Andy went to get information from the doctors, and when he came back to me he broke the news. “Leland has Treacher Collins”, he told me gently.

A sufferer himself, he’d known by just looking at Leland, before the doctors had said a word.

“Is it serious?” I asked, beginning to panic. I didn’t care one bit if Leland had Treacher Collins, but I just needed to know he was going to be okay.

Thankfully, when the doctors came back the news was as good as it could’ve been. Leland had a hair lip and a deformed left ear that needed surgery, but otherwise, he was fine. I breathed a huge sigh of relief.

“He’s beautiful,” I said, and I meant it. Leland had facial deformities, but it didn’t make a difference to the love I immediately felt for him. It only made him even more special.

But that didn’t stop other people being cruel, even in Leland’s earliest months. Andy and I saw past Leland’s deformities, but people would often make snide comments in the street, or even recoil at the sight of him.

“Urgh, that’s an ugly baby”, one stranger commented, after peering into the pram. I was livid.

If that weren’t hard enough to deal with, we also had to watch Leland go through surgery to correct his hair lip and save his hearing. It was heartbreaking seeing him in pain at such a young age, even knowing that the surgery was necessary.

So when doctors asked whether we wanted Leland to have further cosmetic surgery to ‘fix’ his face, Andy and I knew our answer in a heartbeat.

Andy had grown up with Treacher Collins, and his parents told him the option of cosmetic surgery was open to him when he turned 18.

After a difficult childhood, when Andy finally reached 18 he decided against cosmetic surgery. He’d grown to accept and love the face he’d grown up with and couldn’t bear to part with it.

“Why would I need to change myself?” he once told me, recounting the story. And I’m so glad he didn’t.

So when presented with the option to ‘fix’ Leland’s face, we immediately turned it down. We loved our son just the way he was, and wanted him to love himself too, as Andy had learned to as he grew older.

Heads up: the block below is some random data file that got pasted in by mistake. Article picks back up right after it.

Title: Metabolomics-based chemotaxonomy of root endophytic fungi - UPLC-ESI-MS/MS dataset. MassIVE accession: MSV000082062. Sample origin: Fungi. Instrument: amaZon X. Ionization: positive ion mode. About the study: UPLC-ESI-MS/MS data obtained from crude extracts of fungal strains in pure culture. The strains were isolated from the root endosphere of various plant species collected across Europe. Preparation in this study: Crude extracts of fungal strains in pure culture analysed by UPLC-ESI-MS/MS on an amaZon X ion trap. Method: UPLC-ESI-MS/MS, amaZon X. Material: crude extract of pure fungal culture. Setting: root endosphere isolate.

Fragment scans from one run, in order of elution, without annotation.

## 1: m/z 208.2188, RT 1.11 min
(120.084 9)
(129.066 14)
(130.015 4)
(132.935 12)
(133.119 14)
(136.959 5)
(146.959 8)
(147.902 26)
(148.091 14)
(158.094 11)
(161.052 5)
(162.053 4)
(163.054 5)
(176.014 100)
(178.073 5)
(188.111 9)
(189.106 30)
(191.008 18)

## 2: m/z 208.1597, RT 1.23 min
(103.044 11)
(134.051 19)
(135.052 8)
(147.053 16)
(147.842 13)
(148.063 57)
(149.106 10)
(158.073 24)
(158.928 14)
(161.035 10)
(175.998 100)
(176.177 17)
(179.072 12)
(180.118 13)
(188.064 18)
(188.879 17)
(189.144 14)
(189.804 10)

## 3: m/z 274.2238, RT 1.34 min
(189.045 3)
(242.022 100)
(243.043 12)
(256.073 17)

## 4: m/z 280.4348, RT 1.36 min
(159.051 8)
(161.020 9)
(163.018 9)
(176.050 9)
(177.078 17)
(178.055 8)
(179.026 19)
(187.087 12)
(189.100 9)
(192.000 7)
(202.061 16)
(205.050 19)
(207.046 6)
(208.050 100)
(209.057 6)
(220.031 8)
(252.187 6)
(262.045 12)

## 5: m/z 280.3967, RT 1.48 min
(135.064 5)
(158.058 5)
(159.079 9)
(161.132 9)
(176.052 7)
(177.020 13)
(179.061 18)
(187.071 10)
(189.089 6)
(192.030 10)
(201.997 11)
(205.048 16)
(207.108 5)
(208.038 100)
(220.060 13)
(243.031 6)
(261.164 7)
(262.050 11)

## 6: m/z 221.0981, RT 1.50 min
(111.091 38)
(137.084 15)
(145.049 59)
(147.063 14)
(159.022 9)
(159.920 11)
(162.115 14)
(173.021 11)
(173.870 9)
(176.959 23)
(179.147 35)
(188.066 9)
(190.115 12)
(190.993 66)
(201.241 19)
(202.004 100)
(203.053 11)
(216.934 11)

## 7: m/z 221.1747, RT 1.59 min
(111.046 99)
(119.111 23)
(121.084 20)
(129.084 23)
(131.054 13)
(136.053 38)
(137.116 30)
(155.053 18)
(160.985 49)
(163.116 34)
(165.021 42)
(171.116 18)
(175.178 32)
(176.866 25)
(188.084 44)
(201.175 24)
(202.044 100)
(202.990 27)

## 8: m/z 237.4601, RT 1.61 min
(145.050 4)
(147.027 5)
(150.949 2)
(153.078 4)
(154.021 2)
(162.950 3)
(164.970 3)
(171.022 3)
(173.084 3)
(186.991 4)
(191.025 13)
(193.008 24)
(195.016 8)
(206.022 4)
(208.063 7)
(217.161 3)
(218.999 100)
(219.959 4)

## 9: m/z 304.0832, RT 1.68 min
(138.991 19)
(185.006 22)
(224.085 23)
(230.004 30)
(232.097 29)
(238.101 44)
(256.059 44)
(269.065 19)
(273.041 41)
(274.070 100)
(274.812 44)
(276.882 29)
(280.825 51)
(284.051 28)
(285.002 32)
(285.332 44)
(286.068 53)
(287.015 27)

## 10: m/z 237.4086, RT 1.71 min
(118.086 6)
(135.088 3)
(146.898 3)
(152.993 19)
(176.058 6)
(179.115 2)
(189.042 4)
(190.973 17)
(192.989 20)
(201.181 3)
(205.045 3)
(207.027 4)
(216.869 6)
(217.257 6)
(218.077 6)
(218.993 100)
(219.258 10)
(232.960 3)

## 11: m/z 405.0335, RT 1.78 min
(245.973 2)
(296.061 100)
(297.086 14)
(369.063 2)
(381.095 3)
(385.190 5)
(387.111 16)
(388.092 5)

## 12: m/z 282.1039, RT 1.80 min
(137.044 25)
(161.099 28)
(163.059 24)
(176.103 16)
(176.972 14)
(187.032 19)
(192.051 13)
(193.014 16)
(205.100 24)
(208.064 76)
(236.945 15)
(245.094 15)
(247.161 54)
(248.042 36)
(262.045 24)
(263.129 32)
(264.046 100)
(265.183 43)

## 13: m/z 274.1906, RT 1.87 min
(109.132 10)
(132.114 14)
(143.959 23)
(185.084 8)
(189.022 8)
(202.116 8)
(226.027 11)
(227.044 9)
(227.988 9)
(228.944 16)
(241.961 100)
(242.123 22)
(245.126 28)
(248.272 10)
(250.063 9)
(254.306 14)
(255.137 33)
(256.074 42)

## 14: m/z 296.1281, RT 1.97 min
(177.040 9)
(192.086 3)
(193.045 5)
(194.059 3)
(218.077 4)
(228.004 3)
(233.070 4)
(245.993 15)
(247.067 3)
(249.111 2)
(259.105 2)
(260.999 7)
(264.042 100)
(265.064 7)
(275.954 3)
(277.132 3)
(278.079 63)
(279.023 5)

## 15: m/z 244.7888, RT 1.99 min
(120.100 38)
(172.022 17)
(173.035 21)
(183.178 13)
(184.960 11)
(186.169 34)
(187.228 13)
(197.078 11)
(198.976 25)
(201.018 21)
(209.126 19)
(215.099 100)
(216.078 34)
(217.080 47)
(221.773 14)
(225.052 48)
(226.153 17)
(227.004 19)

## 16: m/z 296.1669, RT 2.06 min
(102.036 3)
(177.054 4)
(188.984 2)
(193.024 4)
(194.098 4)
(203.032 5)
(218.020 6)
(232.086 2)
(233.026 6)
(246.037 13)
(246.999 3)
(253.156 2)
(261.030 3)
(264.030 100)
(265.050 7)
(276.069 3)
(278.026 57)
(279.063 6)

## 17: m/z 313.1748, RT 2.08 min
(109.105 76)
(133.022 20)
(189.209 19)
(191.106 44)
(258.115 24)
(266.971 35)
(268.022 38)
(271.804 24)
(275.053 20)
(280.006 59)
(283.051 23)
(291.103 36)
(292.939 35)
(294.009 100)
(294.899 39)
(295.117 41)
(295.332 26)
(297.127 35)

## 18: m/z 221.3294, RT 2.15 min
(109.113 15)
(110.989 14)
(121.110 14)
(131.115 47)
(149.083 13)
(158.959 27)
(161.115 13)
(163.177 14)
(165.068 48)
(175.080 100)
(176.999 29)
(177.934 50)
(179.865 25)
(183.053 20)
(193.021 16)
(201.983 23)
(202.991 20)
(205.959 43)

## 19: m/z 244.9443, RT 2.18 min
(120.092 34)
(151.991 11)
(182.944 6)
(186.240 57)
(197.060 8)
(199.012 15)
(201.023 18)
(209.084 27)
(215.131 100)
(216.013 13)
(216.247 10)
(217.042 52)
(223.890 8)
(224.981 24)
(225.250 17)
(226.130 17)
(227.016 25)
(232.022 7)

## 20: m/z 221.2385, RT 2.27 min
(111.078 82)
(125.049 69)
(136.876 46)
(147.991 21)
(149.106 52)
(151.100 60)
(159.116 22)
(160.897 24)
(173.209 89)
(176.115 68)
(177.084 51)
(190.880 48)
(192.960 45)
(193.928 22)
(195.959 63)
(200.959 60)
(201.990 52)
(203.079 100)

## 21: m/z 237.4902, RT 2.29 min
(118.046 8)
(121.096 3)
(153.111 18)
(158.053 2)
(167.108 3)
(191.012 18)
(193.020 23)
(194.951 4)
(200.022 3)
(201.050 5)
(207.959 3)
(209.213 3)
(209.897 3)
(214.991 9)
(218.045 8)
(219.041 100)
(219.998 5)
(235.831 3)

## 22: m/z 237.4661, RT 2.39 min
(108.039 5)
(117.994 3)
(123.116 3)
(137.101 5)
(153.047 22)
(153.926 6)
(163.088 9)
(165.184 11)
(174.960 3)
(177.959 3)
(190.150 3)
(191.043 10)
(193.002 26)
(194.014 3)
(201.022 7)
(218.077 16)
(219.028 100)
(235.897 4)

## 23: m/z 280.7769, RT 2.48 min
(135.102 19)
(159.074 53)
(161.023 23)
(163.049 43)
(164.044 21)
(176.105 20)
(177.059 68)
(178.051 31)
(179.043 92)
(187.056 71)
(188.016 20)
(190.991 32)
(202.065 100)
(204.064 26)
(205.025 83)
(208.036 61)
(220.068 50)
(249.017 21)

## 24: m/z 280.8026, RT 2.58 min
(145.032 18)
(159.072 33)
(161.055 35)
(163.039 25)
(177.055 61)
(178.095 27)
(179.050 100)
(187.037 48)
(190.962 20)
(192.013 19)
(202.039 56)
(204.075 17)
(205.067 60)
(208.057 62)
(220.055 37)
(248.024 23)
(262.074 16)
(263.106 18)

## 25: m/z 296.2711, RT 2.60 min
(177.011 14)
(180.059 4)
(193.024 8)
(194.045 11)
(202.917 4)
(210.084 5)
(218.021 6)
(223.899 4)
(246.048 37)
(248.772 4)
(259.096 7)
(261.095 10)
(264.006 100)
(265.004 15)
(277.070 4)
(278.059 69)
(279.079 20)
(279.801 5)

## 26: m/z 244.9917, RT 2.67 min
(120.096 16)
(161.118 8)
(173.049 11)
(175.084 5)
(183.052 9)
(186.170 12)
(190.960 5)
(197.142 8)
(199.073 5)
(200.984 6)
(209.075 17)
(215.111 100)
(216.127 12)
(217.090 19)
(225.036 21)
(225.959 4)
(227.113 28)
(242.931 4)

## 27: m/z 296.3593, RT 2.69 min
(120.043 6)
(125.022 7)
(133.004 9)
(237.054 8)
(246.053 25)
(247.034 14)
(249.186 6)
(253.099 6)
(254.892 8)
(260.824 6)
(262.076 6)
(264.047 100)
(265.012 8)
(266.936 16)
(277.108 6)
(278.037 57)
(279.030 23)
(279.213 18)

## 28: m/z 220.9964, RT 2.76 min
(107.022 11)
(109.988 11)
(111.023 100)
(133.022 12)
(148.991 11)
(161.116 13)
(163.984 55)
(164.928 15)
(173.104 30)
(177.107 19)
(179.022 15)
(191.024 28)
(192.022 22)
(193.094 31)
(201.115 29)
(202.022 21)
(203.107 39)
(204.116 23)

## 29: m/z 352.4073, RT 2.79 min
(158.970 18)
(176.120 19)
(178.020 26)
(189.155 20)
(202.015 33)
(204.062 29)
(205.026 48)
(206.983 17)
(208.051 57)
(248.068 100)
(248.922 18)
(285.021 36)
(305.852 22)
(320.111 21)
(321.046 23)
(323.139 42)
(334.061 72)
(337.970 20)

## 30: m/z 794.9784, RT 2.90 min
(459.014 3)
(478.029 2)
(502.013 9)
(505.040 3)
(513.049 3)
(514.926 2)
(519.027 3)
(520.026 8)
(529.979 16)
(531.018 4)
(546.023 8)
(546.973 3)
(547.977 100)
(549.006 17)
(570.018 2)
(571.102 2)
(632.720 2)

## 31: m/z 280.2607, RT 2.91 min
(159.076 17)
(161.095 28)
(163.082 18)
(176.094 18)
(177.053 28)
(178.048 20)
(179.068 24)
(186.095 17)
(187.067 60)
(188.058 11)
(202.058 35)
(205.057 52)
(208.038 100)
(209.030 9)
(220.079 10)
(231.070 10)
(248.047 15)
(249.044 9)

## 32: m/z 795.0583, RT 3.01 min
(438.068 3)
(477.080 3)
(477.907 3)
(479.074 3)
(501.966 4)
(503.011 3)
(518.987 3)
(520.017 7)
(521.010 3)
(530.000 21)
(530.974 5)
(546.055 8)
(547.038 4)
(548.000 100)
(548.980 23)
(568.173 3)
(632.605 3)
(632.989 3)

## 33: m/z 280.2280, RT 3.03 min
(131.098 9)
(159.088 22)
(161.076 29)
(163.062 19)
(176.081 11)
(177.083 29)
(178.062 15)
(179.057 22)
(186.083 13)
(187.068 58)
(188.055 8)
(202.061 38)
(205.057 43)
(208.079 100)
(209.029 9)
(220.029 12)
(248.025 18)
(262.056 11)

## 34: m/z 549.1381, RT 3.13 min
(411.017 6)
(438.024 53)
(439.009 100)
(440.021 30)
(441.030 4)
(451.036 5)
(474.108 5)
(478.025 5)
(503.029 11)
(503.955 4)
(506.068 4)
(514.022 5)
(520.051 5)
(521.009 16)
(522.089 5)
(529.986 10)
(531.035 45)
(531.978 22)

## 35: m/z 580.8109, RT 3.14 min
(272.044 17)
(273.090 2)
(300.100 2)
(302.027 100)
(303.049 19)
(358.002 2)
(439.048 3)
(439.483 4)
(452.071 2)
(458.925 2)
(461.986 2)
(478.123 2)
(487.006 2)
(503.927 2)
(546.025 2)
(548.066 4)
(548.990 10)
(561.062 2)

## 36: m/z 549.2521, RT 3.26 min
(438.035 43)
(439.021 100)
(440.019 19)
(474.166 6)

What kind of message would we be sending to him? I thought, as the doctor talked over our options. My worst fear was Leland growing up and thinking we’d changed him because we didn’t love him just the way he was.

It wasn’t an easy decision, but we wanted to leave any cosmetic surgery decisions in the hands of Leland himself.

He’ll be able to choose at any time whether he wants to change his face or not. As he hates operations and going to the doctors, I don’t think it’ll be anytime soon.

School has been difficult for our boy, with the same cruel taunts that followed Andy now haunting Leland in the playground.

But like Andy, Leland has a supportive network surrounding him - including a dad who knows exactly what he’s going through.

Andy has always taught Leland that his best weapon is being able to laugh at himself. “If you call yourself names first, the bullies can’t do anything to you,” he tutored him.

In school, Andy took the cruel nickname “rat boy” and owned it, taking all the power away from the bullies.

Now, Leland is doing the same thing, and holds his head high if anyone calls him names or teases him.

It still gets to him occasionally, but he knows we’re always here to look out for him - and the school is fantastic at responding to the first hint of trouble.

Leland is now a happy-go-lucky nine year old, and nothing is holding him back. Whether he does or doesn’t decide to go ahead with surgery when he’s older, me and Andy will be behind him the whole way.

Bullies can taunt all they like, but I’ll carry on teaching my boy that he’s beautiful - just the way he is.


Samantha was so proud of her son Leland and was keen to raise awareness of his condition, Treacher Collin's Syndrome. Sell My Story helped Samantha and her family to appear on ITV's This Morning as well as in Take a Break magazine. If you'd like to raise awareness of a particular cause or campaign, why not contact us on 0117 973 3730 to find out how our team can help.